Remaking the Food System
September 30, 2013
Originally published in Stanford Social Innovation Review
The food system, and how to fix it or rebuild it, was a hot topic at the recent Social Capital Markets (SOCAP) conference—for good reason. Many of us in the social enterprise sector—investors, entrepreneurs, philanthropists—see the need for an alternative food system that dramatically expands access to fresh food and supports sustainable local food production, and that ultimately helps create more resilient communities. For that to happen, we need to get outside our comfort zones and work together. Collaboration between philanthropists and investors in particular is essential to building an alternative food system.
That’s true both because the challenge is so formidable and because alternative food enterprises by their nature call for a fresh approach to funding. Remaking the food system requires remaking the supply chain, including production, processing, and distribution. Specifically, we need to provide small growers with access to affordable land closer to metropolitan areas; train more people to run farms effectively as businesses; build an infrastructure that enables farmers to sell more food directly and makes it easy for larger institutions to buy regionally produced food; and develop distribution channels that make fresh food a convenient, affordable option for everyone. And while our own expertise is in the United States, similar needs apply worldwide.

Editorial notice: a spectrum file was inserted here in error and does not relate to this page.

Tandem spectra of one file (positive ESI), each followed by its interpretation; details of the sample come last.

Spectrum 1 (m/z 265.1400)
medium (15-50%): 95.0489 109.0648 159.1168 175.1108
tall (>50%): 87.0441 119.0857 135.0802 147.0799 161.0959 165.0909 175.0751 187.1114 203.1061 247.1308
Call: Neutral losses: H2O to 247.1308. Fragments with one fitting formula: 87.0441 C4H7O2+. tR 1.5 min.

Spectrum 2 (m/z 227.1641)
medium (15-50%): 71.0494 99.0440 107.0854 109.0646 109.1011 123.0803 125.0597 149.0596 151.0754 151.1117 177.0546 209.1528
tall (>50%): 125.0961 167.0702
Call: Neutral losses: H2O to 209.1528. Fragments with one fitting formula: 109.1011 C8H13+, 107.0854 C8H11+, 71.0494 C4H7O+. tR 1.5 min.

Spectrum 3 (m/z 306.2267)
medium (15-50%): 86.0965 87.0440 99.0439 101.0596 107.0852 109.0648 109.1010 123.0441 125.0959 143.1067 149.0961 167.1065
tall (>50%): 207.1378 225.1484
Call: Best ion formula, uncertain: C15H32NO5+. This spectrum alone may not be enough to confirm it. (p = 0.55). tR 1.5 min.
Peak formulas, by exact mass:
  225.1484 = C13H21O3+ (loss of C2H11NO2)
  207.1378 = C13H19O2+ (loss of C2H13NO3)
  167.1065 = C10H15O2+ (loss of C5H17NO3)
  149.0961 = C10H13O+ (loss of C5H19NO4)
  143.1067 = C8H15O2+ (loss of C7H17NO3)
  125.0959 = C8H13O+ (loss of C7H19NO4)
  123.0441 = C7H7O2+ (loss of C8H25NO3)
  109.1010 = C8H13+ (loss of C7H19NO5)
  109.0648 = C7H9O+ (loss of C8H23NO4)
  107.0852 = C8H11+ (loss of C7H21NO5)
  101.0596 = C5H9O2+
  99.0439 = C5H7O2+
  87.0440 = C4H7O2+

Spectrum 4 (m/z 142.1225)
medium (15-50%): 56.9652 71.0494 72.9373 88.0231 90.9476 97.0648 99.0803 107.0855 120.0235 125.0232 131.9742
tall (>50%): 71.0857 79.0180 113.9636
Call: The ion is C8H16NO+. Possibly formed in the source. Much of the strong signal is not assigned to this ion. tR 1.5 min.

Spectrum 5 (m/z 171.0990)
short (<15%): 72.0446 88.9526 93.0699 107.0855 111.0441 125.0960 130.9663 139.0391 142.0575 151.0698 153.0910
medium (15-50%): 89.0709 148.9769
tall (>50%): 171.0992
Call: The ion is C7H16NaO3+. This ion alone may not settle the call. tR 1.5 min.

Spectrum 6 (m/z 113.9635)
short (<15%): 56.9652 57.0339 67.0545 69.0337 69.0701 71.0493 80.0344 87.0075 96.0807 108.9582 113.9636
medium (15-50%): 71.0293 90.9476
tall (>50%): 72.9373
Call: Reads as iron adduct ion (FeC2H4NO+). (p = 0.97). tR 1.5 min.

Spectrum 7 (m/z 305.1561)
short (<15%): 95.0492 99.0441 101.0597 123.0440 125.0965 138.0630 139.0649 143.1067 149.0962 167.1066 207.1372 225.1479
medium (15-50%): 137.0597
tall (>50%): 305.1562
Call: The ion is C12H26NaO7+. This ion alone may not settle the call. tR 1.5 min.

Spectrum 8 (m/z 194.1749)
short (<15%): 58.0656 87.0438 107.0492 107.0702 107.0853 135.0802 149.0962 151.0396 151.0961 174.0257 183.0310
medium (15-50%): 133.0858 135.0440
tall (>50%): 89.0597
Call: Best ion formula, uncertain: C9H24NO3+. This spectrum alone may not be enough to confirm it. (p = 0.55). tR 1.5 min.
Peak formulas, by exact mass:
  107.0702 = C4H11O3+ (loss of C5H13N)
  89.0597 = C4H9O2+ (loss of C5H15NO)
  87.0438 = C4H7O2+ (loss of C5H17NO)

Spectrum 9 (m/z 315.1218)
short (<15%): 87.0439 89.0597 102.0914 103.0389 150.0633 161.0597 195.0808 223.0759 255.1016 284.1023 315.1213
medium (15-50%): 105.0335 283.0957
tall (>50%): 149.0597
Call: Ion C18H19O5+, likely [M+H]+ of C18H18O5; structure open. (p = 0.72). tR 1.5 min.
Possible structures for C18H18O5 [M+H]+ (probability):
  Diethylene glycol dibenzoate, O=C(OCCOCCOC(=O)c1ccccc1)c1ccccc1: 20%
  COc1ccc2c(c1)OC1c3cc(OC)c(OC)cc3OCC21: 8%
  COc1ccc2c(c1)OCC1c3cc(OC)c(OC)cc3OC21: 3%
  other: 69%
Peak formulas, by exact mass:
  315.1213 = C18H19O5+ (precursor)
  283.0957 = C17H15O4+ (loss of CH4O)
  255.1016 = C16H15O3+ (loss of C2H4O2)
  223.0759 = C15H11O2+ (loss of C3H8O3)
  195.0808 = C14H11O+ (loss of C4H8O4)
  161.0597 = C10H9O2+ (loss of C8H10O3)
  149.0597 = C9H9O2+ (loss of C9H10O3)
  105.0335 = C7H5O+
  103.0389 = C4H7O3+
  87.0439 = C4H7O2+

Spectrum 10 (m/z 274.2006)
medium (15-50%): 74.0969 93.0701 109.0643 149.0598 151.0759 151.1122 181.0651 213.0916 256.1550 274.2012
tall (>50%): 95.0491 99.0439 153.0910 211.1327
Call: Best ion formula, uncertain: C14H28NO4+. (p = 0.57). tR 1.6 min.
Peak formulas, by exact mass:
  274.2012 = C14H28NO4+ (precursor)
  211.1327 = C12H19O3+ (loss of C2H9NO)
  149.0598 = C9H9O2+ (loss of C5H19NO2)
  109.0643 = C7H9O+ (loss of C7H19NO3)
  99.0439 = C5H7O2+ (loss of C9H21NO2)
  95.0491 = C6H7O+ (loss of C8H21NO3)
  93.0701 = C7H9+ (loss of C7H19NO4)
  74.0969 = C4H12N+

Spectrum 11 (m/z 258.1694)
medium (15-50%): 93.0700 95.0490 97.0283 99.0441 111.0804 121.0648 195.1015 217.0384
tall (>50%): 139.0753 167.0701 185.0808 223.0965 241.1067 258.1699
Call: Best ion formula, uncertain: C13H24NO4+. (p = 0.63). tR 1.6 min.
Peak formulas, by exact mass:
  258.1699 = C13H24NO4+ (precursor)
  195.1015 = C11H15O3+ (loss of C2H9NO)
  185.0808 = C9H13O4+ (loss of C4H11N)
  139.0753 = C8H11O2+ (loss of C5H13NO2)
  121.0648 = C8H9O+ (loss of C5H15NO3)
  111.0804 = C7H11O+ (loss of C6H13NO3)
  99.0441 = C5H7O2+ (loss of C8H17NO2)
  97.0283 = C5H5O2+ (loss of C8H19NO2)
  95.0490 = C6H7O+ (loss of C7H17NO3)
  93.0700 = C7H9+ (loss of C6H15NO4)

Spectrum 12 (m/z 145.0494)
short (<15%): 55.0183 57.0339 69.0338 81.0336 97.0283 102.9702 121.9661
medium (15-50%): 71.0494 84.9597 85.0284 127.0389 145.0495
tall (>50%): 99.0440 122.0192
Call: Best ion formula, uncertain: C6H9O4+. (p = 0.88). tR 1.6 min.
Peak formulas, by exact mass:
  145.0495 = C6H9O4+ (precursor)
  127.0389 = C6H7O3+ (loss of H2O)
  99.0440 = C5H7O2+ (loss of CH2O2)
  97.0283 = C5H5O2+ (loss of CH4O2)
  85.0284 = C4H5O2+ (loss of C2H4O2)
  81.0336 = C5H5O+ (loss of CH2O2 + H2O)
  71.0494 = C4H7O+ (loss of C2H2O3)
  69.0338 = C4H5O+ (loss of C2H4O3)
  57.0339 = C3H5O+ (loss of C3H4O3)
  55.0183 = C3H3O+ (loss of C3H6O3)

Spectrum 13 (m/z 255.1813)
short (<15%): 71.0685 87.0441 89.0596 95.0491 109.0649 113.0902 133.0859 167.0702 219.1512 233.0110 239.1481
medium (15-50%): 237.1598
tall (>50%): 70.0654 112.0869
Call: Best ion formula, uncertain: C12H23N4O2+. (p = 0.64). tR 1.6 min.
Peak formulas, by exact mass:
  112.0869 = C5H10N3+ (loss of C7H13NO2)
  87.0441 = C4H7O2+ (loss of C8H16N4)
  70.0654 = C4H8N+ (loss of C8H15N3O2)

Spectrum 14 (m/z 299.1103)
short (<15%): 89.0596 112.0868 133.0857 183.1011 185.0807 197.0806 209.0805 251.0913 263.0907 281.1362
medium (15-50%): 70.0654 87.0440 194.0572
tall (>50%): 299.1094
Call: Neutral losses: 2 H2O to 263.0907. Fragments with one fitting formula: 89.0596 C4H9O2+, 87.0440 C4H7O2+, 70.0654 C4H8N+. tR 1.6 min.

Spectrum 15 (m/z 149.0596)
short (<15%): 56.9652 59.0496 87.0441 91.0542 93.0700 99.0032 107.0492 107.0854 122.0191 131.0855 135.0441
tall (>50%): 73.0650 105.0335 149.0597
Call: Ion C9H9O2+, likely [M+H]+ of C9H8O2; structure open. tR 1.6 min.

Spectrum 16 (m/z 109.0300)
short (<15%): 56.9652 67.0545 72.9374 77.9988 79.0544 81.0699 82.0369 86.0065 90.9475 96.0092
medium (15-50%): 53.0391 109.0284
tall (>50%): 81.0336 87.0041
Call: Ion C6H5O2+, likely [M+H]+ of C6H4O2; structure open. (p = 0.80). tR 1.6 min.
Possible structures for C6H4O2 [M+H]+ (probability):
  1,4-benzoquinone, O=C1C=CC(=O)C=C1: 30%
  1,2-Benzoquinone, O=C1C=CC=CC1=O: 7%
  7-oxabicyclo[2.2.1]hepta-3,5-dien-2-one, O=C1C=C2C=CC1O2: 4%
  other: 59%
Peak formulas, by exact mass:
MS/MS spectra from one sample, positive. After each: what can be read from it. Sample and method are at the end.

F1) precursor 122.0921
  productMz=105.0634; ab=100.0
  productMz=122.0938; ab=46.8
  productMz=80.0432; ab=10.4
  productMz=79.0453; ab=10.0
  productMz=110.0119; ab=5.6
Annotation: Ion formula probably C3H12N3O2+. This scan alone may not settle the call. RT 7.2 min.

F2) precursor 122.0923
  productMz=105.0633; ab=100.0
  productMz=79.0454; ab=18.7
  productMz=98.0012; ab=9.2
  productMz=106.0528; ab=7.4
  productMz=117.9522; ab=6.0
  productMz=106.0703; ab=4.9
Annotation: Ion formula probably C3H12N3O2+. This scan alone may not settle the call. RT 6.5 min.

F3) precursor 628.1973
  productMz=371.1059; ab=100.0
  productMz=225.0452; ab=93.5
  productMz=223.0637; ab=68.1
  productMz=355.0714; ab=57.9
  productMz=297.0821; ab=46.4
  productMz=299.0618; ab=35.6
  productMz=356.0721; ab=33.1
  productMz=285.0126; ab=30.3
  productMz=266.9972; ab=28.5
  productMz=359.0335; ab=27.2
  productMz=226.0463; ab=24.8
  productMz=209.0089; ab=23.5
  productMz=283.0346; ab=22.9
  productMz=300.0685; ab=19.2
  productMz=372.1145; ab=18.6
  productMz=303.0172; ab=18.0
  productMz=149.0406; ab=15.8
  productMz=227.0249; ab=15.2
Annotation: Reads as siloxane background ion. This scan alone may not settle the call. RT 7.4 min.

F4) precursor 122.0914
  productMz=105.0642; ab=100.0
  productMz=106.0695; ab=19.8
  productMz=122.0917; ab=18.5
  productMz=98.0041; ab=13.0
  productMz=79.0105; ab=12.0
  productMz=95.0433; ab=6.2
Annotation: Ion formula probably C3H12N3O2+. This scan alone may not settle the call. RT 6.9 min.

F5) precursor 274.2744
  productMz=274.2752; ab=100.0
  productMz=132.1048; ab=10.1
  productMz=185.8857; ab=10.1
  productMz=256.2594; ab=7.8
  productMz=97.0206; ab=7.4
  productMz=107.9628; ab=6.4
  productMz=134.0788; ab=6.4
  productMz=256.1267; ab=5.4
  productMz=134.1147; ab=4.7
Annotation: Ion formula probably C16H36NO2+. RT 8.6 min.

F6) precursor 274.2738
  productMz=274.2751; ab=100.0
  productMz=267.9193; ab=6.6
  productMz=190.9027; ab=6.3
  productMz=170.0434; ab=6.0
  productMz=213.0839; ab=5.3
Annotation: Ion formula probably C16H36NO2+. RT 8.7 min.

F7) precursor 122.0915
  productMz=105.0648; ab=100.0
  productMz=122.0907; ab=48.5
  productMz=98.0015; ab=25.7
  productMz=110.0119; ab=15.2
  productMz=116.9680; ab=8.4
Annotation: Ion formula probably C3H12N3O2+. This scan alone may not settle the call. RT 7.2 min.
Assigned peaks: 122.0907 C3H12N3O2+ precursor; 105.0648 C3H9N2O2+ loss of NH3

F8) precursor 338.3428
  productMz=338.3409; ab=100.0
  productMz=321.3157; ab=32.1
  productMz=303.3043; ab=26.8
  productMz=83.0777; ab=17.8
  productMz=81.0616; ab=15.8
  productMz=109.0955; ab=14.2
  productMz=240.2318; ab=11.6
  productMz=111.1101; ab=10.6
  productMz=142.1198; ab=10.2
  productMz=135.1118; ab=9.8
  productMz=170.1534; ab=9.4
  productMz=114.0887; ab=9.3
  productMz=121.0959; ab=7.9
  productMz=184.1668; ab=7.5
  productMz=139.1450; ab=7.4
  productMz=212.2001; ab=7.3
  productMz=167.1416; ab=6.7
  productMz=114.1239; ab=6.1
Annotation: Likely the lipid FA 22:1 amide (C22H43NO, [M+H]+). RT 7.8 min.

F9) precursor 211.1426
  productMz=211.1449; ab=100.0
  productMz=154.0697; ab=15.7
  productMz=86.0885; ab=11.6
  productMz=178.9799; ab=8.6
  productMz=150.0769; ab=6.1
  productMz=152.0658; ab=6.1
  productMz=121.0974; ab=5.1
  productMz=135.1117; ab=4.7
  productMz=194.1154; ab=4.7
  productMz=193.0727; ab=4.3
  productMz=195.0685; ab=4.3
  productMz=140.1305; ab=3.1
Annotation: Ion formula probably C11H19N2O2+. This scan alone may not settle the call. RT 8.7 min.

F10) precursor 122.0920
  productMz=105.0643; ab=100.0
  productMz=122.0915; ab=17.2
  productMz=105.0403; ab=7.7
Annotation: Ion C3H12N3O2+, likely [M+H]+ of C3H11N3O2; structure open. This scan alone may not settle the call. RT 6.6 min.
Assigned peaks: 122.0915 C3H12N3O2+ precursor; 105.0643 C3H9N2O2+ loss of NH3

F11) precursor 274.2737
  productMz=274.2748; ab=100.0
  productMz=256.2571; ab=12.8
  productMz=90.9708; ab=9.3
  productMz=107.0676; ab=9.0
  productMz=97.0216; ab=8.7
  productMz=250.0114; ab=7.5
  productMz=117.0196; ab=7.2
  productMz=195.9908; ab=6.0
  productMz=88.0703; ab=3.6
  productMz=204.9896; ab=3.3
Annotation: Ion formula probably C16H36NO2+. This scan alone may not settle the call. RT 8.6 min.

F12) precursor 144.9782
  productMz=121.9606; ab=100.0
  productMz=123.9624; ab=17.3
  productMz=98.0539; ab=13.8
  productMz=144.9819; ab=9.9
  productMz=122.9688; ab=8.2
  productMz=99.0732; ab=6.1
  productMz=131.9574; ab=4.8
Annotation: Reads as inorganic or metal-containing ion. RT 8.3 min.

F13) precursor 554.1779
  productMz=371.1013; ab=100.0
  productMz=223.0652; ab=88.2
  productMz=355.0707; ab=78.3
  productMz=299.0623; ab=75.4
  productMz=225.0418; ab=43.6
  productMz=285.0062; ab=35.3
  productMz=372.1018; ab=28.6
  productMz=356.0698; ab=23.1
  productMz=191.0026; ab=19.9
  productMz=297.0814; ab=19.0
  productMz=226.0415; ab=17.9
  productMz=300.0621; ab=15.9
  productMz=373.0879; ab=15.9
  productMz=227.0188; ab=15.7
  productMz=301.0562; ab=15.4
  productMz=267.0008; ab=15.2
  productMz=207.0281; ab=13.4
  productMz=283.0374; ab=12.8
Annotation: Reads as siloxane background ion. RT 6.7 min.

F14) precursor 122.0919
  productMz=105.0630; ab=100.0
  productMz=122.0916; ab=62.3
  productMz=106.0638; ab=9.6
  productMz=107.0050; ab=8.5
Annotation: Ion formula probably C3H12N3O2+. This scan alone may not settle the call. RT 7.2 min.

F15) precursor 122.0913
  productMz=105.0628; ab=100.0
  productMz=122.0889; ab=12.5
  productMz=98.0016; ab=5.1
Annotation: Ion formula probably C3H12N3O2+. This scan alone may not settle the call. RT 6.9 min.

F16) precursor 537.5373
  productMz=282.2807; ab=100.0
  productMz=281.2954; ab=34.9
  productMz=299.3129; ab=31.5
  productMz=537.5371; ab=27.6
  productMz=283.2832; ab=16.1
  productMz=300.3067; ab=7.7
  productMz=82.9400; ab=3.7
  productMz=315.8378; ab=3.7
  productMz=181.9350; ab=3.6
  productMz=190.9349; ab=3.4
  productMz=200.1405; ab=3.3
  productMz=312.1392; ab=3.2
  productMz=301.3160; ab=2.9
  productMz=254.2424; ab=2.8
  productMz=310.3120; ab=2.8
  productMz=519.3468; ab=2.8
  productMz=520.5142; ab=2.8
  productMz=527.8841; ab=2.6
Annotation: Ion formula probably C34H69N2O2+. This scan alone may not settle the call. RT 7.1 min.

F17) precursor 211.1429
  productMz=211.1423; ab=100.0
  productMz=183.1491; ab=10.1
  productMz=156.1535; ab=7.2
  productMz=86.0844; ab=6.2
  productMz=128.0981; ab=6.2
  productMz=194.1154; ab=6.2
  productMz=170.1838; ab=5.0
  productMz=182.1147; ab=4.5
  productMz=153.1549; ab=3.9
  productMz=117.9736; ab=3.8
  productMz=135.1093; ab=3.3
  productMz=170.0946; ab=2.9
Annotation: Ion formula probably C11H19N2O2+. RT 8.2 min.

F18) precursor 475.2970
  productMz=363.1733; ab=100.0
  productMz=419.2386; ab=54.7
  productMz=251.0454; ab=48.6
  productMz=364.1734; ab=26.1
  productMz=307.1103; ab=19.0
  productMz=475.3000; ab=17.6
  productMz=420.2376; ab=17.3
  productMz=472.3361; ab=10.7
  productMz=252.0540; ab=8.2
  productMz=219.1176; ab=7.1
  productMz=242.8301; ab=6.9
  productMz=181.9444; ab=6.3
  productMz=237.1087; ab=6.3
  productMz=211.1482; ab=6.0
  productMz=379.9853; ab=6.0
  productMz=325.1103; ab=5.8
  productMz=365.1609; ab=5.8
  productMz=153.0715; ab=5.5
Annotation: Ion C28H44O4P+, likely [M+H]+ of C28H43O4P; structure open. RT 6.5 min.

It helps that food is a hot investment area in Silicon Valley, especially on the distribution end, where scalable online distribution businesses are attracting substantial capital. But many of the enterprises needed to support an alternative food system simply don’t fit into the traditional venture capital model. They often have high upfront costs and relatively low profit margins—they don’t have hockey-stick growth prospects.
Don Shaffer is President & CEO at RSF Social Finance